Rural areas need more training places, not more medical schools: Rural Doctors Association

Rural Doctors Association of Australia president Dr Ewen McPhee says funding should go towards increasing training opportunities for graduate doctors.
Rural Doctors Association of Australia president Dr Ewen McPhee says funding should go towards increasing training opportunities for graduate doctors.

THE Rural Doctors Association claims there are already enough young doctors graduating in rural areas to meet the demand in the bush – but they are all being lost to the city.

The position was at odds with La Trobe and Charles Sturt universities’ plans to open the Murray Darling Medical School, with campuses proposed for Bendigo, Wagga Wagga and Orange.

But association president Ewen McPhee said they would be open to discussing the idea with the universities.

“We have approached Charles Sturt and La Trobe Universities to discuss their proposal for the Murray Darling Medical School, however we have not yet had the opportunity to present RDAA’s position on these proposed additional rural medical student training places,” he said.

The medical school would add 80 places per year in Bendigo, with students completing more time in regional areas than current pathways.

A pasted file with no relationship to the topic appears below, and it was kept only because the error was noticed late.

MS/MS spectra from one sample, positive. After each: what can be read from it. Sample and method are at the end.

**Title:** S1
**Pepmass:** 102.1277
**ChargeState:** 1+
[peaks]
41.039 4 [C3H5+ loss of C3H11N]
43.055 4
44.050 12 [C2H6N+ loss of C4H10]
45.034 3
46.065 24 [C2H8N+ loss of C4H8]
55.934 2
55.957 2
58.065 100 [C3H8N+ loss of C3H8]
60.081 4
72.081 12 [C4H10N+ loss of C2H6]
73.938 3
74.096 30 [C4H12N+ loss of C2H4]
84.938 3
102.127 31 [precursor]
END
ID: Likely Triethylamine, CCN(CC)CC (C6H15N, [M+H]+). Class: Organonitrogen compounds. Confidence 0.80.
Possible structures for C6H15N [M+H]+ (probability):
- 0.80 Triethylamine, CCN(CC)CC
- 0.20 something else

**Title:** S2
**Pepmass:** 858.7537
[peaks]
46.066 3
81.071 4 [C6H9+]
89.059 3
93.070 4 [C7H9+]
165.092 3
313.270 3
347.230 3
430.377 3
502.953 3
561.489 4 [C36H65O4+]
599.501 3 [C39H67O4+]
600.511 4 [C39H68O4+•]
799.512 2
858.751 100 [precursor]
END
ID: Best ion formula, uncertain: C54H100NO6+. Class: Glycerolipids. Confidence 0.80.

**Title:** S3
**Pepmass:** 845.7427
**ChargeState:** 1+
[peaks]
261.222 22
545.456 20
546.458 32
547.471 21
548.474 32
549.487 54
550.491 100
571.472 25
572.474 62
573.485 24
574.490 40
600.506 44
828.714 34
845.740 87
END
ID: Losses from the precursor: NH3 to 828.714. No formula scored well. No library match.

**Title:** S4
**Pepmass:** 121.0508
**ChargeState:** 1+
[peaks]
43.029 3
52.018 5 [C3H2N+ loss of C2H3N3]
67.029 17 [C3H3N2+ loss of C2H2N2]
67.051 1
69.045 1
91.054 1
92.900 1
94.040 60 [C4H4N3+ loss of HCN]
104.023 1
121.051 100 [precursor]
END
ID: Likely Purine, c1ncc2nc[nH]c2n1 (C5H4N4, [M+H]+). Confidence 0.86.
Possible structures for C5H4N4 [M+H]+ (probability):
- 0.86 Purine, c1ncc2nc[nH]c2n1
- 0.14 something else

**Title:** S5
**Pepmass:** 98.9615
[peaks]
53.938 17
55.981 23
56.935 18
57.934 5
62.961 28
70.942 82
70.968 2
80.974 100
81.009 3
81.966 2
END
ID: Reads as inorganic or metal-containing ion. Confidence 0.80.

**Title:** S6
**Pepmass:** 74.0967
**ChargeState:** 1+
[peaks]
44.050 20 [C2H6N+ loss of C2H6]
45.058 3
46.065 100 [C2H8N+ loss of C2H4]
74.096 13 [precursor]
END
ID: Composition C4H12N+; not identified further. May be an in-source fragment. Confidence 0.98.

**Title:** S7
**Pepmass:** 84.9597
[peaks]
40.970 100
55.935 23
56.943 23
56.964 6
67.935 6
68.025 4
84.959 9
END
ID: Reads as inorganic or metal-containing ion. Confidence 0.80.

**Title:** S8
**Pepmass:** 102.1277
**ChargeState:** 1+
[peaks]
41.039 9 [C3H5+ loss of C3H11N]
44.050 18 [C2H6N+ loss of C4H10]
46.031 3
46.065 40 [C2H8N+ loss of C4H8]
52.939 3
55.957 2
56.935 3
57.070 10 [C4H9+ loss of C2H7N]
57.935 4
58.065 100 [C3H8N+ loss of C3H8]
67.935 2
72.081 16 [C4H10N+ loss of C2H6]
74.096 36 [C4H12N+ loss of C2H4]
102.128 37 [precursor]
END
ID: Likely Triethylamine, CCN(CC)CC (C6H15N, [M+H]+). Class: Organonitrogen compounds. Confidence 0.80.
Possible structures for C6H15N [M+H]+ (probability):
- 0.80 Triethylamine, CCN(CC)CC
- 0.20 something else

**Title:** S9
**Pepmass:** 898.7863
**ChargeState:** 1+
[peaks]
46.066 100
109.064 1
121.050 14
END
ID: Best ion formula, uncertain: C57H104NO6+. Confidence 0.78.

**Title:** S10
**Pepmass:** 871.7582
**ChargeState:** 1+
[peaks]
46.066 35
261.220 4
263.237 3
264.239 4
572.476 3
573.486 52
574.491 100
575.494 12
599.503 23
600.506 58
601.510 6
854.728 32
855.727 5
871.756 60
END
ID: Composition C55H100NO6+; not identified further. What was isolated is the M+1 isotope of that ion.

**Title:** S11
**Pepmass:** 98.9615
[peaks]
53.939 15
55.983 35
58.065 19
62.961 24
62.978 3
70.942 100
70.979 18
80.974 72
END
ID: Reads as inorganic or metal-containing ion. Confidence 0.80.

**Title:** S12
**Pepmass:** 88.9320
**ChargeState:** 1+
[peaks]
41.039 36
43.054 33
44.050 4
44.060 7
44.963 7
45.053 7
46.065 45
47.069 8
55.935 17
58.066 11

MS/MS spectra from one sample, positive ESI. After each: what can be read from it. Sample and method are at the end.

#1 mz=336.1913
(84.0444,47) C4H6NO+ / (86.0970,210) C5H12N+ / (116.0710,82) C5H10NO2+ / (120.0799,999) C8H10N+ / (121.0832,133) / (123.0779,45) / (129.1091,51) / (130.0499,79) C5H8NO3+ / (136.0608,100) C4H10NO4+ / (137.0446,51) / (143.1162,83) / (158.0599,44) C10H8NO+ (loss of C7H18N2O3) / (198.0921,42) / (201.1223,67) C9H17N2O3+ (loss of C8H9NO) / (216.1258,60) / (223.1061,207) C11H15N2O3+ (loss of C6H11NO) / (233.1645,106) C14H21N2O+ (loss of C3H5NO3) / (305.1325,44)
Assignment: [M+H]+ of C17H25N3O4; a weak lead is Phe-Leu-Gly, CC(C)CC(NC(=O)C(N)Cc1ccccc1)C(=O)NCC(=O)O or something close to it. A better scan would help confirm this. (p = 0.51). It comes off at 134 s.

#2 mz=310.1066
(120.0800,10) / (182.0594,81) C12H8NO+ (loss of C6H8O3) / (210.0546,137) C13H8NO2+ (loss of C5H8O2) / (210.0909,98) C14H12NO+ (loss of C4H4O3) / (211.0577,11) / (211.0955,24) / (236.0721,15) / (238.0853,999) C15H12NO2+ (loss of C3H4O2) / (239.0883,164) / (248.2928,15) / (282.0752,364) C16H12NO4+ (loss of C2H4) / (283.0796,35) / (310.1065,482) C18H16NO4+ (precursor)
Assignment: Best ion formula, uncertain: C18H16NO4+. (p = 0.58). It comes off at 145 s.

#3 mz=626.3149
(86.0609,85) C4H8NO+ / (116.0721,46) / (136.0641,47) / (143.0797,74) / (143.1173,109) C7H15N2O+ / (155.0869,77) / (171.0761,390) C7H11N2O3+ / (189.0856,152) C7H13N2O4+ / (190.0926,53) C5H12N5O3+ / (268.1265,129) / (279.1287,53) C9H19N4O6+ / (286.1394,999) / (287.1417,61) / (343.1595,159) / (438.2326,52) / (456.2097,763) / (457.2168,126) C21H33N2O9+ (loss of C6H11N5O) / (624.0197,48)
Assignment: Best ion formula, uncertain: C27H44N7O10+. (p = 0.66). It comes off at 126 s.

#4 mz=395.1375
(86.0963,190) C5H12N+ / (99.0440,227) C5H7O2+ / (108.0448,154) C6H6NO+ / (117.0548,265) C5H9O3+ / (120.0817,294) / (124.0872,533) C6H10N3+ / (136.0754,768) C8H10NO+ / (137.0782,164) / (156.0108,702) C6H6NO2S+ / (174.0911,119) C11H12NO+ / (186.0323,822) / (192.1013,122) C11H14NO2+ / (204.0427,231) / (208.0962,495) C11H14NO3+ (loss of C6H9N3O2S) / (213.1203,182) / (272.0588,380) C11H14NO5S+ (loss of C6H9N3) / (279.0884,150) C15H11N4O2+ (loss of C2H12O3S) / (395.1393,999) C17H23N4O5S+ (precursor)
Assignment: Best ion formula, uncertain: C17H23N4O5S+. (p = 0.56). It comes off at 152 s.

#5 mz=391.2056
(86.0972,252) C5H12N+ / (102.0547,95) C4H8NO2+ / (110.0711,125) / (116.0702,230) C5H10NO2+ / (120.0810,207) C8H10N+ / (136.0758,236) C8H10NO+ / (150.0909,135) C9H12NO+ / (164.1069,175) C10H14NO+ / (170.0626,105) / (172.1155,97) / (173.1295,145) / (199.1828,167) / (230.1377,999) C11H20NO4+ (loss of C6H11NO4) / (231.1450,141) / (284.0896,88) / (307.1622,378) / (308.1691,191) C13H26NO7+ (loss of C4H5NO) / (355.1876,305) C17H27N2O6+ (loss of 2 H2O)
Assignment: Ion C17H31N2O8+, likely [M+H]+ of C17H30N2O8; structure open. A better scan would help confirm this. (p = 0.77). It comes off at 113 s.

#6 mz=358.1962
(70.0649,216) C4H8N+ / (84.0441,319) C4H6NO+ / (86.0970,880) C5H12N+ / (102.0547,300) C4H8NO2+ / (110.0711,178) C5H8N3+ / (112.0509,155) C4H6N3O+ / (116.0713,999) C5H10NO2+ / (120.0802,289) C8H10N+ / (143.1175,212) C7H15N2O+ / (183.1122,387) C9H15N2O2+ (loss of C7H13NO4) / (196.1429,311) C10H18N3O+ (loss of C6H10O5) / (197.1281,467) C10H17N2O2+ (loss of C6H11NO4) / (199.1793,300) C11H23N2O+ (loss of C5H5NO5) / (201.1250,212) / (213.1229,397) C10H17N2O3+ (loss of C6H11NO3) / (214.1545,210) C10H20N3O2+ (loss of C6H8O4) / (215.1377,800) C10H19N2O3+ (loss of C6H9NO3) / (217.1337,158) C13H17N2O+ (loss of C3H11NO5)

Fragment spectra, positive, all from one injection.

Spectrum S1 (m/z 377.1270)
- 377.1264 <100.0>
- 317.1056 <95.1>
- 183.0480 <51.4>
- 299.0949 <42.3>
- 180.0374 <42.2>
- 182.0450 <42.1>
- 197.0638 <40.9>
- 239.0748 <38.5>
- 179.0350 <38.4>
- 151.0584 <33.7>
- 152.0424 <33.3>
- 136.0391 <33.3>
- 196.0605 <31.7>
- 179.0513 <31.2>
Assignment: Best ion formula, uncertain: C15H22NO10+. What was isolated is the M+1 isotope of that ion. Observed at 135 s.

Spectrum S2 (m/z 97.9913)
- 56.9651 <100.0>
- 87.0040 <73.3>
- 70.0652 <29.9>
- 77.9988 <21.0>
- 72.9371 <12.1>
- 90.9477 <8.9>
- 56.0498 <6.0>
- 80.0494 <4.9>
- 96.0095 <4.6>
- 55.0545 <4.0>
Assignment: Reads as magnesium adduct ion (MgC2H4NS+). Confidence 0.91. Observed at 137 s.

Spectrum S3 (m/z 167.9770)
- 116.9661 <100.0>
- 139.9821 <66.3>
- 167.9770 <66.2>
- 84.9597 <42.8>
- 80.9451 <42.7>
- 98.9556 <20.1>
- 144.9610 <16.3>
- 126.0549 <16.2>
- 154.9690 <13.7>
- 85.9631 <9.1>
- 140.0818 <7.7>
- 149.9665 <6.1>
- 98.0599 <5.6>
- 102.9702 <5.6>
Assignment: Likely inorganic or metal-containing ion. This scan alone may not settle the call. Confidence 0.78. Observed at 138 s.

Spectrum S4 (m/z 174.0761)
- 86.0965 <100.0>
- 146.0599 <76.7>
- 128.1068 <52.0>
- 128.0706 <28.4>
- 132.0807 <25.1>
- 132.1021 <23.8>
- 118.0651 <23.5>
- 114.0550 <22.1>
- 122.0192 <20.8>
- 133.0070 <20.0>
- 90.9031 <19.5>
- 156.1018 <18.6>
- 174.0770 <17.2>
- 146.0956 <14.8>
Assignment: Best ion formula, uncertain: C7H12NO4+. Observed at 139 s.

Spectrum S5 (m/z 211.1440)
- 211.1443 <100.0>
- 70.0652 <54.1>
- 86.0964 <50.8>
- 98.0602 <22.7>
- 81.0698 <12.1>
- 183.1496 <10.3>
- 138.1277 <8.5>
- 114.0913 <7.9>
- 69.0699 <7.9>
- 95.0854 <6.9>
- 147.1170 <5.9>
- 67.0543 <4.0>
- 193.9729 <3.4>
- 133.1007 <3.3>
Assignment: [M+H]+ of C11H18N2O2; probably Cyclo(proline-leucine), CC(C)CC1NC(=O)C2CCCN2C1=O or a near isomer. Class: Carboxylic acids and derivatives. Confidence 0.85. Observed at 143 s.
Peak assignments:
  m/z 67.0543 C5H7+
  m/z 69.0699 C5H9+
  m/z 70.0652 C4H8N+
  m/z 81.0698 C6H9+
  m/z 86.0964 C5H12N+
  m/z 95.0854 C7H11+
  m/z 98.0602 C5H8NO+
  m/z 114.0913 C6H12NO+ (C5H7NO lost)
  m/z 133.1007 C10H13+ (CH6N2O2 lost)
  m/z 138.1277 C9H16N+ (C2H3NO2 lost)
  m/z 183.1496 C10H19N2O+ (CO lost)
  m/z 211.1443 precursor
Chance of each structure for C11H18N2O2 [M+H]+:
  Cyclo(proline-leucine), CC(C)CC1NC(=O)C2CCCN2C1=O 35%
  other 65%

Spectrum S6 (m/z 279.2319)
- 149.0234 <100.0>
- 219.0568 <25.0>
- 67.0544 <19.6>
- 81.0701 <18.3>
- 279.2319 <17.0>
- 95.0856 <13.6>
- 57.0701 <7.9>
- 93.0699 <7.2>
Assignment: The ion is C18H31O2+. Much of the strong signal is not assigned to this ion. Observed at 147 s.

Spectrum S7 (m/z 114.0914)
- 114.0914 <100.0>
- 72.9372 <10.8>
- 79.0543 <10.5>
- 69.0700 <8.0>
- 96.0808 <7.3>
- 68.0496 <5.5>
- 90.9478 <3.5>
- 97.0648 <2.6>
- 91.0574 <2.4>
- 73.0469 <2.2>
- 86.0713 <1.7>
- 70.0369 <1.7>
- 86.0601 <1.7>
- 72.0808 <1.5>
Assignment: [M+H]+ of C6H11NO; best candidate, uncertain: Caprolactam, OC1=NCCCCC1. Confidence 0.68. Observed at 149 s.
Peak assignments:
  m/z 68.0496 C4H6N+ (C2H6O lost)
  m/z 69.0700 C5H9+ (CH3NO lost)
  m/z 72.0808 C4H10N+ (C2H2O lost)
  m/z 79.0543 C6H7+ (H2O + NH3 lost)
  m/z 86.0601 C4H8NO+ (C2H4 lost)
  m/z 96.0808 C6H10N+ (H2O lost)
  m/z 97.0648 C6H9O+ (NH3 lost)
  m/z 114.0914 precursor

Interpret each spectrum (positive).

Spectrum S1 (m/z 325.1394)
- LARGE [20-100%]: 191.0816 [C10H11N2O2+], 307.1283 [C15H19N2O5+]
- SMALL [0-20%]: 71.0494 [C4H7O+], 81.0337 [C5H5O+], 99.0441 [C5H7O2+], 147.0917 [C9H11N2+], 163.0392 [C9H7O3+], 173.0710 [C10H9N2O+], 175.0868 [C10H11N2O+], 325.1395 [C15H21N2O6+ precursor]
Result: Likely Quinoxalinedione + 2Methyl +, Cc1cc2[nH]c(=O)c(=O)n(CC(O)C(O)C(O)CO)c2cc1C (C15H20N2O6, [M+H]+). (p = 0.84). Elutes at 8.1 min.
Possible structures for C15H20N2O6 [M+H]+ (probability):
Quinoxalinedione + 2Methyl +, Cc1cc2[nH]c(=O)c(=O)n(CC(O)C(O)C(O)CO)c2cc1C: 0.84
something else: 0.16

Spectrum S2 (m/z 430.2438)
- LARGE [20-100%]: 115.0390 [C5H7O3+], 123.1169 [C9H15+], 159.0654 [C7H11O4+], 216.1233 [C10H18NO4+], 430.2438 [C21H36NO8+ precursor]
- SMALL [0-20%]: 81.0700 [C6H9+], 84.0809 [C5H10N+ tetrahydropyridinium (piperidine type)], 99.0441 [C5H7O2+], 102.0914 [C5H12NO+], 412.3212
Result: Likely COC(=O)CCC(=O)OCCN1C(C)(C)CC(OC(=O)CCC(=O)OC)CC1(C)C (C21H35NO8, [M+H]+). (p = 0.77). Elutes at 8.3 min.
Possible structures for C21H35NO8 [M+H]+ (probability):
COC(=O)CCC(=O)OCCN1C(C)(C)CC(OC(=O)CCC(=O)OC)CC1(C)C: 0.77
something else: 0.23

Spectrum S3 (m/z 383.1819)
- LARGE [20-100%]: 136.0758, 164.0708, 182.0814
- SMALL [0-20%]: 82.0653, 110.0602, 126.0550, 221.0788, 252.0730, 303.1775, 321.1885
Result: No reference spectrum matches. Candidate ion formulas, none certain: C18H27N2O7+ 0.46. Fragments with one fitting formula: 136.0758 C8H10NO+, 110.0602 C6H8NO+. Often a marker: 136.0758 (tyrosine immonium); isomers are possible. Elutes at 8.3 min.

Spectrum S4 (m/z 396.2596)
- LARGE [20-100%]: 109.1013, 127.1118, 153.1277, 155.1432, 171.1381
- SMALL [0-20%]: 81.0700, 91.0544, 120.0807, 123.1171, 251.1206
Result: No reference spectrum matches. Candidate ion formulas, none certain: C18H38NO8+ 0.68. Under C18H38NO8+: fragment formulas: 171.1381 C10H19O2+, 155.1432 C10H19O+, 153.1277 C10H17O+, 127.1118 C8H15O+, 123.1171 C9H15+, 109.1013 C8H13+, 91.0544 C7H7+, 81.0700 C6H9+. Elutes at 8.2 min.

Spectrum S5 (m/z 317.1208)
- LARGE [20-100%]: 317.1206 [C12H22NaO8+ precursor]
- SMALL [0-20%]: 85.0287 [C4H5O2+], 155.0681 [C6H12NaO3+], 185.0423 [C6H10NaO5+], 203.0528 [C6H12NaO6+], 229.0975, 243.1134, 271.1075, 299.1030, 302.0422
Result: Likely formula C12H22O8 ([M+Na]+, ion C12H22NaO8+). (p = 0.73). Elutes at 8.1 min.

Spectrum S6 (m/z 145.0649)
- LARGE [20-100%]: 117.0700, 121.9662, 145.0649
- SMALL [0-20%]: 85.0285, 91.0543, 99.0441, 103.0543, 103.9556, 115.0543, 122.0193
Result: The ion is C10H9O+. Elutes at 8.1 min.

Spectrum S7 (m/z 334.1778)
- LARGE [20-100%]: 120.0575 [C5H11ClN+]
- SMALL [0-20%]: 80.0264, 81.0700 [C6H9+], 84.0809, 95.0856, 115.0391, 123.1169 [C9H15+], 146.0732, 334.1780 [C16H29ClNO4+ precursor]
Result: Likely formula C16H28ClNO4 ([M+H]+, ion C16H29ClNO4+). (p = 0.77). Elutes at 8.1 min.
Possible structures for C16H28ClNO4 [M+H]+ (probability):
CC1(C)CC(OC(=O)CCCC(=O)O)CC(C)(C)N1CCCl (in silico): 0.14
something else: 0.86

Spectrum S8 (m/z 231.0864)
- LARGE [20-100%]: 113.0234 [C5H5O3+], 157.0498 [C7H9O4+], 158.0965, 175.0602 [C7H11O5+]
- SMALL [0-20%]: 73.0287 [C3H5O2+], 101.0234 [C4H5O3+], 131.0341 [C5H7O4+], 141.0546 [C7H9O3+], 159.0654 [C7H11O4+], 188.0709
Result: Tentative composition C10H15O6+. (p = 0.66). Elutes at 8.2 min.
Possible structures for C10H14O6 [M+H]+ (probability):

About 100 students complete their medicine degrees in Bendigo already through the Rural Clinic School run by Monash and Melbourne universities.

Dr McPhee said the rural doctor shortage was a result of a lack of postgraduate training opportunities in regional areas.

“There are now more than enough young doctors graduating from our existing rural medical schools to meet the need for more doctors in the bush, provided we can keep them engaged in rural medicine once they leave the university quadrangle,” he said.

“The main problem is that we are losing too many of these newly-minted doctors to the cities once they have graduated, because there aren't currently enough opportunities in rural communities for them to undertake their intern year, or post-graduate or advanced skills training.

“Many graduates of our existing rural medical schools desperately want to stay in rural locations to undertake the next stage of their training, but they can't find the training places or rotation opportunities they need.”

The comments echo those from the Australian Medical Students’ Association, which has consistently opposed the Murray Darling Medical School on similar grounds.

Representatives of the Murray Darling Medical School plan to meet with the RDAA in Canberra on August 15.

A spokesperson for La Trobe University said the medical school proposal is known to support the RDAA’s call for more places in rural hospitals and rural general practice.

The Murray Darling Medical School remains a policy of the National Party.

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